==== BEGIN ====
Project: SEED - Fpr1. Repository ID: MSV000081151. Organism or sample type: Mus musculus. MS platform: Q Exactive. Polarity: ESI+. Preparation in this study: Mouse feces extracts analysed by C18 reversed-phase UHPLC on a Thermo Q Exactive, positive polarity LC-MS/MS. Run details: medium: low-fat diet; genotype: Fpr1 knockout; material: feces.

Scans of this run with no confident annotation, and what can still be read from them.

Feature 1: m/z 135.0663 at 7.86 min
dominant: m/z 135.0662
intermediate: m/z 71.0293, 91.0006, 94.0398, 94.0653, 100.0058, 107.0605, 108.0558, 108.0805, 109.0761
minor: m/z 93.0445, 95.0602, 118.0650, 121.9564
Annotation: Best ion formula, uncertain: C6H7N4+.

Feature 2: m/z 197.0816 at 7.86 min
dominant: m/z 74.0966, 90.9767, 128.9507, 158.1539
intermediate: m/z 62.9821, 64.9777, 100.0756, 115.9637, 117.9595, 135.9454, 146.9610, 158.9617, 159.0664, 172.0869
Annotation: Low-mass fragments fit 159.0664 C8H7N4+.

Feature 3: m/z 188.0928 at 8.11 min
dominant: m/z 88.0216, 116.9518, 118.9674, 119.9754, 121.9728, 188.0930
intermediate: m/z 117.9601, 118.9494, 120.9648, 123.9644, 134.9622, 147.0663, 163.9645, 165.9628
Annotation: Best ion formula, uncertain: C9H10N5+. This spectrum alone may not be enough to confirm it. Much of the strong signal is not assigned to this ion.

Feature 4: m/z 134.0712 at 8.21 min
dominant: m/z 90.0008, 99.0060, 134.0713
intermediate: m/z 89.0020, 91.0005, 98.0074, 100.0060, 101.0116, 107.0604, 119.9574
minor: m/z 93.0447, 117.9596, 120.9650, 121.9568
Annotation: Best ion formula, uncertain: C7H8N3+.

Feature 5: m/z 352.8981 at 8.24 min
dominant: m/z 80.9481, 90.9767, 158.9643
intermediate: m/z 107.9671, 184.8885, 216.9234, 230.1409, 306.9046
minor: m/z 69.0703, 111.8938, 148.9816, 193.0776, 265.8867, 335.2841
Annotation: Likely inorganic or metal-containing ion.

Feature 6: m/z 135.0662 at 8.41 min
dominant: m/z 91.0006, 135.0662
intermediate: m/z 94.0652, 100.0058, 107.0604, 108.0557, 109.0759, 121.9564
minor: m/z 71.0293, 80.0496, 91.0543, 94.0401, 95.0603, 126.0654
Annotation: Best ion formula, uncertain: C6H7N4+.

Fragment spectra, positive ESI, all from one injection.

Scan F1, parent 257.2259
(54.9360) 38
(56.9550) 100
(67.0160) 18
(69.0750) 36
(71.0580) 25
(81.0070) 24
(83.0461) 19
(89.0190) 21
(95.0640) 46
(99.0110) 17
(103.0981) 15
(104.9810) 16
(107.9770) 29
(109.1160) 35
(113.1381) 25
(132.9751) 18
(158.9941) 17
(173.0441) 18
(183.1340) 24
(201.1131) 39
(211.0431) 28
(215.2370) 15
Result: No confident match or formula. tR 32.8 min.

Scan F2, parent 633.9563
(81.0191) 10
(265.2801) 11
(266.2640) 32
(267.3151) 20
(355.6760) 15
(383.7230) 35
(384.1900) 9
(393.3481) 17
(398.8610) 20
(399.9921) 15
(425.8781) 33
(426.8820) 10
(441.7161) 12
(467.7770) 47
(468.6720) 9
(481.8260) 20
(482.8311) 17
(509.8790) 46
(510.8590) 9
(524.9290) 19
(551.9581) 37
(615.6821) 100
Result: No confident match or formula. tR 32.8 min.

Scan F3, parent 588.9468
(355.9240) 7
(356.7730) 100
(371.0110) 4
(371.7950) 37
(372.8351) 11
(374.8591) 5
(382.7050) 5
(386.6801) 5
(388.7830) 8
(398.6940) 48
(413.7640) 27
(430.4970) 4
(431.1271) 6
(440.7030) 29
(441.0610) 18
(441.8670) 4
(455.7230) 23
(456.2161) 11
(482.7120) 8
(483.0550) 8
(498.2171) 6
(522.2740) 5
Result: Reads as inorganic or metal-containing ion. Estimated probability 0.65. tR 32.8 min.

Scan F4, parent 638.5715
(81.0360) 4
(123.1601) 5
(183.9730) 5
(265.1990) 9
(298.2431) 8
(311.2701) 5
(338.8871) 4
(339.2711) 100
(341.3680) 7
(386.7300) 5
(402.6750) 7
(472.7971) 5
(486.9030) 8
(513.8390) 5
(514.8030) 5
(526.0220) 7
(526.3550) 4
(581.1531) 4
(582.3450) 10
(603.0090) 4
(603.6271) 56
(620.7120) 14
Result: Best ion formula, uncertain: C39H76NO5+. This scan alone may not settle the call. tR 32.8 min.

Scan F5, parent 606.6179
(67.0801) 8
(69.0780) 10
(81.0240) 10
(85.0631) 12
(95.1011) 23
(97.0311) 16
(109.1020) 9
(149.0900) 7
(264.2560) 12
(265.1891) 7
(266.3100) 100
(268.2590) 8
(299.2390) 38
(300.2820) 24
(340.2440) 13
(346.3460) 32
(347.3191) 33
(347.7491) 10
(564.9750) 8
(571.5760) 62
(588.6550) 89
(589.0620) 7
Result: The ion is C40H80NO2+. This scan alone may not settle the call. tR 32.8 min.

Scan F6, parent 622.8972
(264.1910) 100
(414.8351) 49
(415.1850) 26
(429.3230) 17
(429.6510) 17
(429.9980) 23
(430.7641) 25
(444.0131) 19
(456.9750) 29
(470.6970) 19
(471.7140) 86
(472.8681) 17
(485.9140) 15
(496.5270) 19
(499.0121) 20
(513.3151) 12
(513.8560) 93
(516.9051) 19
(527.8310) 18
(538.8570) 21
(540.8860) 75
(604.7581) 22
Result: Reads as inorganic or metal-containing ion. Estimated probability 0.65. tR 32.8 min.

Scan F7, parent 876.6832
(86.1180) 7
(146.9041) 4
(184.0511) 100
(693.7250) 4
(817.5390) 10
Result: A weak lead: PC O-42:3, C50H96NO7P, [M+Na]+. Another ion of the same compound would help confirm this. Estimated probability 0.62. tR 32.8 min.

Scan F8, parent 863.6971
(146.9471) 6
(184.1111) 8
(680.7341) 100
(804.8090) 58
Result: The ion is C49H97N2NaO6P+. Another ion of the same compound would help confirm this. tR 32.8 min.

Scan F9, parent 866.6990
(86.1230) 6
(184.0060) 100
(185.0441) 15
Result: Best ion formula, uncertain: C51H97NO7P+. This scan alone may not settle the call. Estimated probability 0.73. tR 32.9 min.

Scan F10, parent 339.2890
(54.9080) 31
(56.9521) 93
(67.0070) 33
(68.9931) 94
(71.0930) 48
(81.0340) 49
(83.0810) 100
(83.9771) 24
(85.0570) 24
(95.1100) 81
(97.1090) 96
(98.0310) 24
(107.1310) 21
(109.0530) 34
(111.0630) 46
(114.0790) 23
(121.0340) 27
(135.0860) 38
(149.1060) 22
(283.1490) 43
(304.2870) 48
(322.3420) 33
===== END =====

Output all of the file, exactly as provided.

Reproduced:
Project: SEED - Fpr1. Repository ID: MSV000081151. Organism or sample type: Mus musculus. MS platform: Q Exactive. Polarity: ESI+. Preparation in this study: Mouse feces extracts analysed by C18 reversed-phase UHPLC on a Thermo Q Exactive, positive polarity LC-MS/MS. Run details: medium: low-fat diet; genotype: Fpr1 knockout; material: feces.

Scans of this run with no confident annotation, and what can still be read from them.

Feature 1: m/z 135.0663 at 7.86 min
dominant: m/z 135.0662
intermediate: m/z 71.0293, 91.0006, 94.0398, 94.0653, 100.0058, 107.0605, 108.0558, 108.0805, 109.0761
minor: m/z 93.0445, 95.0602, 118.0650, 121.9564
Annotation: Best ion formula, uncertain: C6H7N4+.

Feature 2: m/z 197.0816 at 7.86 min
dominant: m/z 74.0966, 90.9767, 128.9507, 158.1539
intermediate: m/z 62.9821, 64.9777, 100.0756, 115.9637, 117.9595, 135.9454, 146.9610, 158.9617, 159.0664, 172.0869
Annotation: Low-mass fragments fit 159.0664 C8H7N4+.

Feature 3: m/z 188.0928 at 8.11 min
dominant: m/z 88.0216, 116.9518, 118.9674, 119.9754, 121.9728, 188.0930
intermediate: m/z 117.9601, 118.9494, 120.9648, 123.9644, 134.9622, 147.0663, 163.9645, 165.9628
Annotation: Best ion formula, uncertain: C9H10N5+. This spectrum alone may not be enough to confirm it. Much of the strong signal is not assigned to this ion.

Feature 4: m/z 134.0712 at 8.21 min
dominant: m/z 90.0008, 99.0060, 134.0713
intermediate: m/z 89.0020, 91.0005, 98.0074, 100.0060, 101.0116, 107.0604, 119.9574
minor: m/z 93.0447, 117.9596, 120.9650, 121.9568
Annotation: Best ion formula, uncertain: C7H8N3+.

Feature 5: m/z 352.8981 at 8.24 min
dominant: m/z 80.9481, 90.9767, 158.9643
intermediate: m/z 107.9671, 184.8885, 216.9234, 230.1409, 306.9046
minor: m/z 69.0703, 111.8938, 148.9816, 193.0776, 265.8867, 335.2841
Annotation: Likely inorganic or metal-containing ion.

Feature 6: m/z 135.0662 at 8.41 min
dominant: m/z 91.0006, 135.0662
intermediate: m/z 94.0652, 100.0058, 107.0604, 108.0557, 109.0759, 121.9564
minor: m/z 71.0293, 80.0496, 91.0543, 94.0401, 95.0603, 126.0654
Annotation: Best ion formula, uncertain: C6H7N4+.

Fragment spectra, positive ESI, all from one injection.

Scan F1, parent 257.2259
(54.9360) 38
(56.9550) 100
(67.0160) 18
(69.0750) 36
(71.0580) 25
(81.0070) 24
(83.0461) 19
(89.0190) 21
(95.0640) 46
(99.0110) 17
(103.0981) 15
(104.9810) 16
(107.9770) 29
(109.1160) 35
(113.1381) 25
(132.9751) 18
(158.9941) 17
(173.0441) 18
(183.1340) 24
(201.1131) 39
(211.0431) 28
(215.2370) 15
Result: No confident match or formula. tR 32.8 min.

Scan F2, parent 633.9563
(81.0191) 10
(265.2801) 11
(266.2640) 32
(267.3151) 20
(355.6760) 15
(383.7230) 35
(384.1900) 9
(393.3481) 17
(398.8610) 20
(399.9921) 15
(425.8781) 33
(426.8820) 10
(441.7161) 12
(467.7770) 47
(468.6720) 9
(481.8260) 20
(482.8311) 17
(509.8790) 46
(510.8590) 9
(524.9290) 19
(551.9581) 37
(615.6821) 100
Result: No confident match or formula. tR 32.8 min.

Scan F3, parent 588.9468
(355.9240) 7
(356.7730) 100
(371.0110) 4
(371.7950) 37
(372.8351) 11
(374.8591) 5
(382.7050) 5
(386.6801) 5
(388.7830) 8
(398.6940) 48
(413.7640) 27
(430.4970) 4
(431.1271) 6
(440.7030) 29
(441.0610) 18
(441.8670) 4
(455.7230) 23
(456.2161) 11
(482.7120) 8
(483.0550) 8
(498.2171) 6
(522.2740) 5
Result: Reads as inorganic or metal-containing ion. Estimated probability 0.65. tR 32.8 min.

Scan F4, parent 638.5715
(81.0360) 4
(123.1601) 5
(183.9730) 5
(265.1990) 9
(298.2431) 8
(311.2701) 5
(338.8871) 4
(339.2711) 100
(341.3680) 7
(386.7300) 5
(402.6750) 7
(472.7971) 5
(486.9030) 8
(513.8390) 5
(514.8030) 5
(526.0220) 7
(526.3550) 4
(581.1531) 4
(582.3450) 10
(603.0090) 4
(603.6271) 56
(620.7120) 14
Result: Best ion formula, uncertain: C39H76NO5+. This scan alone may not settle the call. tR 32.8 min.

Scan F5, parent 606.6179
(67.0801) 8
(69.0780) 10
(81.0240) 10
(85.0631) 12
(95.1011) 23
(97.0311) 16
(109.1020) 9
(149.0900) 7
(264.2560) 12
(265.1891) 7
(266.3100) 100
(268.2590) 8
(299.2390) 38
(300.2820) 24
(340.2440) 13
(346.3460) 32
(347.3191) 33
(347.7491) 10
(564.9750) 8
(571.5760) 62
(588.6550) 89
(589.0620) 7
Result: The ion is C40H80NO2+. This scan alone may not settle the call. tR 32.8 min.

Scan F6, parent 622.8972
(264.1910) 100
(414.8351) 49
(415.1850) 26
(429.3230) 17
(429.6510) 17
(429.9980) 23
(430.7641) 25
(444.0131) 19
(456.9750) 29
(470.6970) 19
(471.7140) 86
(472.8681) 17
(485.9140) 15
(496.5270) 19
(499.0121) 20
(513.3151) 12
(513.8560) 93
(516.9051) 19
(527.8310) 18
(538.8570) 21
(540.8860) 75
(604.7581) 22
Result: Reads as inorganic or metal-containing ion. Estimated probability 0.65. tR 32.8 min.

Scan F7, parent 876.6832
(86.1180) 7
(146.9041) 4
(184.0511) 100
(693.7250) 4
(817.5390) 10
Result: A weak lead: PC O-42:3, C50H96NO7P, [M+Na]+. Another ion of the same compound would help confirm this. Estimated probability 0.62. tR 32.8 min.

Scan F8, parent 863.6971
(146.9471) 6
(184.1111) 8
(680.7341) 100
(804.8090) 58
Result: The ion is C49H97N2NaO6P+. Another ion of the same compound would help confirm this. tR 32.8 min.

Scan F9, parent 866.6990
(86.1230) 6
(184.0060) 100
(185.0441) 15
Result: Best ion formula, uncertain: C51H97NO7P+. This scan alone may not settle the call. Estimated probability 0.73. tR 32.9 min.

Scan F10, parent 339.2890
(54.9080) 31
(56.9521) 93
(67.0070) 33
(68.9931) 94
(71.0930) 48
(81.0340) 49
(83.0810) 100
(83.9771) 24
(85.0570) 24
(95.1100) 81
(97.1090) 96
(98.0310) 24
(107.1310) 21
(109.0530) 34
(111.0630) 46
(114.0790) 23
(121.0340) 27
(135.0860) 38
(149.1060) 22
(283.1490) 43
(304.2870) 48
(322.3420) 33